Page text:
At Betterment, we’re driven to help people answer a broad, challenging question that nearly all of us face day to day: “What should I do with my money?”
We often hear that it’s easier to know what you don’t want to do with your money than to nail down exactly what the right investments might be. Our advisors hear this story in financial planning conversations. Our data scientists see it when analyzing investor behavior. And you, yourself, probably see it show up in your bank account in the form of unused cash.
Today, we’re providing a clearer answer for what to do with extra cash sitting in your checking and savings accounts. It’s called Smart Saver.
Put Your Unused Cash to Work with Smart Saver
While a small amount of extra cash can be important in case of normal fluctuations in spending, people who hold extra cash month to month may not understand that they’re losing value. There’s a risk to leaving cash in a checking or low-yield savings account: Inflation will continually eat into your money’s value, which means you can do less with your cash the longer you take to use it. To combat the effects of inflation, we suggest that any account where extra cash is held should have a way of growing that money.
Smart Saver aims to earn income similar to a savings account, but rather than putting your money in a bank that returns interest by loaning your money out, Betterment puts your cash in an ultra-low-risk bond portfolio that yields income through bonds.
One advantage of this approach is that, as a bond portfolio, Smart Saver’s performance generally tracks prevailing federal interest rates, rather than being influenced by a bank’s circumstances. Banks set accounts’ annual percentage yield (APY) based on the margin they can earn on loans. The yield of the ultra-low-risk bond portfolio underlying Smart Saver is determined by the prevailing rate in the market, not by Betterment.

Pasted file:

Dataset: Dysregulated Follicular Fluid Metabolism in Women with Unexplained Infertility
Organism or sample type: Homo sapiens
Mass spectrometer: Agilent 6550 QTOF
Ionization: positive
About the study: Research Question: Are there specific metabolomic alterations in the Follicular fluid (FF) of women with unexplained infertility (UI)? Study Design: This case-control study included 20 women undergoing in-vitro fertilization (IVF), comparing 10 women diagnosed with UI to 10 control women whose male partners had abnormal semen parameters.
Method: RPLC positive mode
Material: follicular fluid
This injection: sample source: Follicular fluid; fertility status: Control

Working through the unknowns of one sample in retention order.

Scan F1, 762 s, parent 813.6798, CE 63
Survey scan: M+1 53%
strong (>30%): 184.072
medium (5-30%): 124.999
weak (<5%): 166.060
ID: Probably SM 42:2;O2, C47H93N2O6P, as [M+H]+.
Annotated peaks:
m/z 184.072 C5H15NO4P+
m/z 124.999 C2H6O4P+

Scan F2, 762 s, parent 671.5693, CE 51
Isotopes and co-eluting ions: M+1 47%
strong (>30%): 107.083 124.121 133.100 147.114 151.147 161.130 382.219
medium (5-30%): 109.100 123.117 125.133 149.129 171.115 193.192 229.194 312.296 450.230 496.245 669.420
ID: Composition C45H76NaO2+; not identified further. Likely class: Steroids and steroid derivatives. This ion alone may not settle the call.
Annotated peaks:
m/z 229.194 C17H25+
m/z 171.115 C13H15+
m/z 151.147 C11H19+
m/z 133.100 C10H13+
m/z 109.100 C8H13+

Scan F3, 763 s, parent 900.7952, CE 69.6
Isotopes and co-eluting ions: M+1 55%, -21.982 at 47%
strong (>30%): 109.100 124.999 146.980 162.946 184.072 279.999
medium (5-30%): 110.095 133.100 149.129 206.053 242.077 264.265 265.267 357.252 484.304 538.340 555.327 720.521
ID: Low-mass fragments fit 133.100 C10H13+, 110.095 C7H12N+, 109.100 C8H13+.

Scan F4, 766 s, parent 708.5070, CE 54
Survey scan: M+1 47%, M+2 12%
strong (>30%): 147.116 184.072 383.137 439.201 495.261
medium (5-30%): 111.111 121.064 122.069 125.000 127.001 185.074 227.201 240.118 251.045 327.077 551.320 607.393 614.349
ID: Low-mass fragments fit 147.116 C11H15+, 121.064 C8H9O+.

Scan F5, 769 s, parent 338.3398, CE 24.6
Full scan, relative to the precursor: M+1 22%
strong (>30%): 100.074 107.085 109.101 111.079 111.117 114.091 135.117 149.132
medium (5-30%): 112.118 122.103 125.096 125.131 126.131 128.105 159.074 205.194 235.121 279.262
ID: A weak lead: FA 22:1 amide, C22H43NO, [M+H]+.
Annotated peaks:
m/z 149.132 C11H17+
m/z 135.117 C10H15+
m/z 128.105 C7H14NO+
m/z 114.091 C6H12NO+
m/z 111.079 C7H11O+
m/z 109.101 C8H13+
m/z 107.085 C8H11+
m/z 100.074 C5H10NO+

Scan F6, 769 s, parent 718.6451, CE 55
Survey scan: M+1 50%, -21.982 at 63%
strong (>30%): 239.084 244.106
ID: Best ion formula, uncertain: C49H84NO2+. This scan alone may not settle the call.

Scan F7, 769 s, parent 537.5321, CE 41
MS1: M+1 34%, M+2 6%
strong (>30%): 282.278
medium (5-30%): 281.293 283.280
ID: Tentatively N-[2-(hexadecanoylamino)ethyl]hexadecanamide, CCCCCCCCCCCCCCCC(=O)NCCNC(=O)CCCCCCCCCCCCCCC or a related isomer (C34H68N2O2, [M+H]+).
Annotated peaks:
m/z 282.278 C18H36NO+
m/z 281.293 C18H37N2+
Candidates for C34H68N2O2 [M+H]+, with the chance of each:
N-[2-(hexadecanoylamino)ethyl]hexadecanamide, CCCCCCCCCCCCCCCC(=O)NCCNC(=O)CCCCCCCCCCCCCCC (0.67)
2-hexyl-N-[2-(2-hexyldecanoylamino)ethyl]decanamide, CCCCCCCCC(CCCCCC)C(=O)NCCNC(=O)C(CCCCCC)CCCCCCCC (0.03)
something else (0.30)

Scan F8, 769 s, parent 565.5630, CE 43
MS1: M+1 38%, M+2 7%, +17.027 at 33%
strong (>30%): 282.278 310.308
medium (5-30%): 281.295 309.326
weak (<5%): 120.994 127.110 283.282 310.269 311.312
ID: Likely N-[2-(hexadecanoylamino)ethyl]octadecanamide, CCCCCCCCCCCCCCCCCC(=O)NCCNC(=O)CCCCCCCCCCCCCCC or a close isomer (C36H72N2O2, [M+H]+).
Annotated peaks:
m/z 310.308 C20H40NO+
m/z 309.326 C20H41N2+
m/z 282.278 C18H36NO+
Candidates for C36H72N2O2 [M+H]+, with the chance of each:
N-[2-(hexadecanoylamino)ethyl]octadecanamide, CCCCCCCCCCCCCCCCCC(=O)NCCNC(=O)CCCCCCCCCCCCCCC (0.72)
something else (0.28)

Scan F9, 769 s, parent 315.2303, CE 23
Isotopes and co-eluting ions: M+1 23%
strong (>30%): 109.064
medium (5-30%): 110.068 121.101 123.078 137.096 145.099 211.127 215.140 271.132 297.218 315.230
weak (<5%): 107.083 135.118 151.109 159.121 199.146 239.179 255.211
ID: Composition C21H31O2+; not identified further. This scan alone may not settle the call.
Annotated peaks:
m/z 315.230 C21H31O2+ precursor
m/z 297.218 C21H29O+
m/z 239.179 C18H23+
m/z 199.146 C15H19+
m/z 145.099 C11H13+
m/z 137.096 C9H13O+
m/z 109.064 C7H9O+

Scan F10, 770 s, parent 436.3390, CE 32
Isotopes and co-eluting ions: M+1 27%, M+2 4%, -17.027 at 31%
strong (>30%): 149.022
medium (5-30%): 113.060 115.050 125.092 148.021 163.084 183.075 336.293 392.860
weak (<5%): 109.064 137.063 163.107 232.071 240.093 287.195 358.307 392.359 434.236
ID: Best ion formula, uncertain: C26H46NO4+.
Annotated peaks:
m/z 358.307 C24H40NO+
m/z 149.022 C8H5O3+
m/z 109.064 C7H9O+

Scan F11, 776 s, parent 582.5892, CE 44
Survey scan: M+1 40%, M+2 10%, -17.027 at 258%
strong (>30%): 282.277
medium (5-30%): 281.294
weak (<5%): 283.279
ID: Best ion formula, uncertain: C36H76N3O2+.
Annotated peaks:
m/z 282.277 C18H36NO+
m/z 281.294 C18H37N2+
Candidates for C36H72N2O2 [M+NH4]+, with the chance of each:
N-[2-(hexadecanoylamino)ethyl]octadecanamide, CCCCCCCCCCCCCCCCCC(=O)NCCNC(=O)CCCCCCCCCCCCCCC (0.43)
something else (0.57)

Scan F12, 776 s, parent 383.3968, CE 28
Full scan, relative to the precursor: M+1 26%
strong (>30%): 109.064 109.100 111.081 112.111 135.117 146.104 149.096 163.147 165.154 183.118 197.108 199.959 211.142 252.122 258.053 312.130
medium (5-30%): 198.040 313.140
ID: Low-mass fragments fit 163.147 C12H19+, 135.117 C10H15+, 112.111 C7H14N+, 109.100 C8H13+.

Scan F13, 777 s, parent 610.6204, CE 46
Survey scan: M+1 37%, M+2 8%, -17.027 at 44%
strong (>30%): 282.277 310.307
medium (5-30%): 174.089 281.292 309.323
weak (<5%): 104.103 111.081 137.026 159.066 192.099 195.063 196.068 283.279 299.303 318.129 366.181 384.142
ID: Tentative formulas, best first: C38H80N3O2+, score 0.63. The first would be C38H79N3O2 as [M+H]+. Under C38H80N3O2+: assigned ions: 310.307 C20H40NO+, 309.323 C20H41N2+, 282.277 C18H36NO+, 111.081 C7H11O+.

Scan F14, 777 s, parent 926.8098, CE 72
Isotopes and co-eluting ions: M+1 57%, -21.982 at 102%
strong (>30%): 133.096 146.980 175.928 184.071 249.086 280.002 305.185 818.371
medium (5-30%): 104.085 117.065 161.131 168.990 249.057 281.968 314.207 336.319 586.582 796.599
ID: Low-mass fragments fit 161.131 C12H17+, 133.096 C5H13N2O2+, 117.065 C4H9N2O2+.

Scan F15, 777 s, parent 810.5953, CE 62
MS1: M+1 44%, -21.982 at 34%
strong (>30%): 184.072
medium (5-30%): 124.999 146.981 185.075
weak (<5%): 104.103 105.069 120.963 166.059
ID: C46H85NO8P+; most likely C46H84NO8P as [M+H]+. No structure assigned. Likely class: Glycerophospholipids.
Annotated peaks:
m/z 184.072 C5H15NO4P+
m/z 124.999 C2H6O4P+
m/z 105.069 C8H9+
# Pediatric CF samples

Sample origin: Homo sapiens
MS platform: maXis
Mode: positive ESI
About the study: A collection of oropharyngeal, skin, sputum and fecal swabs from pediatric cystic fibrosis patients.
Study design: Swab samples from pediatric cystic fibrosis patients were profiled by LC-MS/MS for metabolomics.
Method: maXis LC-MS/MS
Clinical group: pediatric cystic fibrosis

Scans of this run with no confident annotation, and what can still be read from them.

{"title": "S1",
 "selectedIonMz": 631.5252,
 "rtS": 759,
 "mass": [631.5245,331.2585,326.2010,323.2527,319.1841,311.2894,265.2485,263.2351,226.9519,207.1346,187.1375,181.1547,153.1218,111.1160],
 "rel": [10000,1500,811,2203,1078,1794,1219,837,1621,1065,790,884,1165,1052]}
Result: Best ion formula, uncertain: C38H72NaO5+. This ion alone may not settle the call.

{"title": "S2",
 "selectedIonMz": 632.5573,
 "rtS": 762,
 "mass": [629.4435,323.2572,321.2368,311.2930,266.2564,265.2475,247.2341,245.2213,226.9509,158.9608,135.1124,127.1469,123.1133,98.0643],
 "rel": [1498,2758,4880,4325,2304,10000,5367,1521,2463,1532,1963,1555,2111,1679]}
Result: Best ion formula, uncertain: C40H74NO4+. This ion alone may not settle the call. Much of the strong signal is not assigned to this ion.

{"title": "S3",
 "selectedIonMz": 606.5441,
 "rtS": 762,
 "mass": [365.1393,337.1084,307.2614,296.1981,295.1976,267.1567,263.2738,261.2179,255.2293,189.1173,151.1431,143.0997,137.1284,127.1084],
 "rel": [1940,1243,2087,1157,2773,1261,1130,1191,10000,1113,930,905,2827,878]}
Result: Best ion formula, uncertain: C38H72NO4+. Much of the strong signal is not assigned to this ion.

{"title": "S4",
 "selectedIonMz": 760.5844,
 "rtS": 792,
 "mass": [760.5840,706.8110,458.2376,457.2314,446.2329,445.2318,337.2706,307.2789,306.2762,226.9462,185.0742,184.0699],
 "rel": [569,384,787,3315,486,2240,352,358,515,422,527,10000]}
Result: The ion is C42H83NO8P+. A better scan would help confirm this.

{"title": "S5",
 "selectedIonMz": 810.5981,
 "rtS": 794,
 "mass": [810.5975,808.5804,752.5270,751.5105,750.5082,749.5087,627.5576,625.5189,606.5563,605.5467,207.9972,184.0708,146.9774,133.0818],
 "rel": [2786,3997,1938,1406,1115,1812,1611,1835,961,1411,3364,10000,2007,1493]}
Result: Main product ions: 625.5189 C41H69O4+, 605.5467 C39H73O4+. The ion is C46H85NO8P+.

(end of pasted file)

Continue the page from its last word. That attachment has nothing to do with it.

Hypothetical Historical Performance:
Smart Saver vs. the Average Saving Account
The above chart shows growth of a hypothetical $10,000 deposited since January 1, 2016 in 80% SHV and 20% NEAR (the funds that comprise Smart Saver) net of both fund fees and Betterment’s 0.25% fee for the Digital Plan. This assumes all dividends and interest payments are reinvested. “Federal Funds rate” represents the prevailing Federal Funds interest rate at the time. “Average savings account” represents a $10,000 investment in a hypothetical account that earns the FDIC’s national average savings account interest rate for deposits under $100,000 during this period. The time period chosen for this illustration was due to the period of rising interest rates beginning in 2016. The source for both “Federal Funds” and “Average Savings Account” is the Federal Reserve. Yields used to grow $10,000 are assumed to be accrued daily.
How Does Smart Saver Work?
Every Betterment customer can access a Smart Saver account. Aligned next to your other financial goals, you can think of Smart Saver as the place for cash you might spend, or you might later invest for a specific purpose. We’ve even outlined specific scenarios for when we’d recommend using Smart Saver. Either way, Smart Saver keeps your money earning a yield that mitigates the effects of inflation, while setting you up to easily invest for your longer term goals when you want to.
Smart Saver’s built-in portfolio is the Betterment Portfolio Strategy’s allocation at 0% stocks, 100% bonds. In our recent optimization of the portfolio, we’ve developed an ultra-low-risk yield composed of two asset classes:
- U.S. Short-Term Treasury Bonds – SHV – 80% of the allocation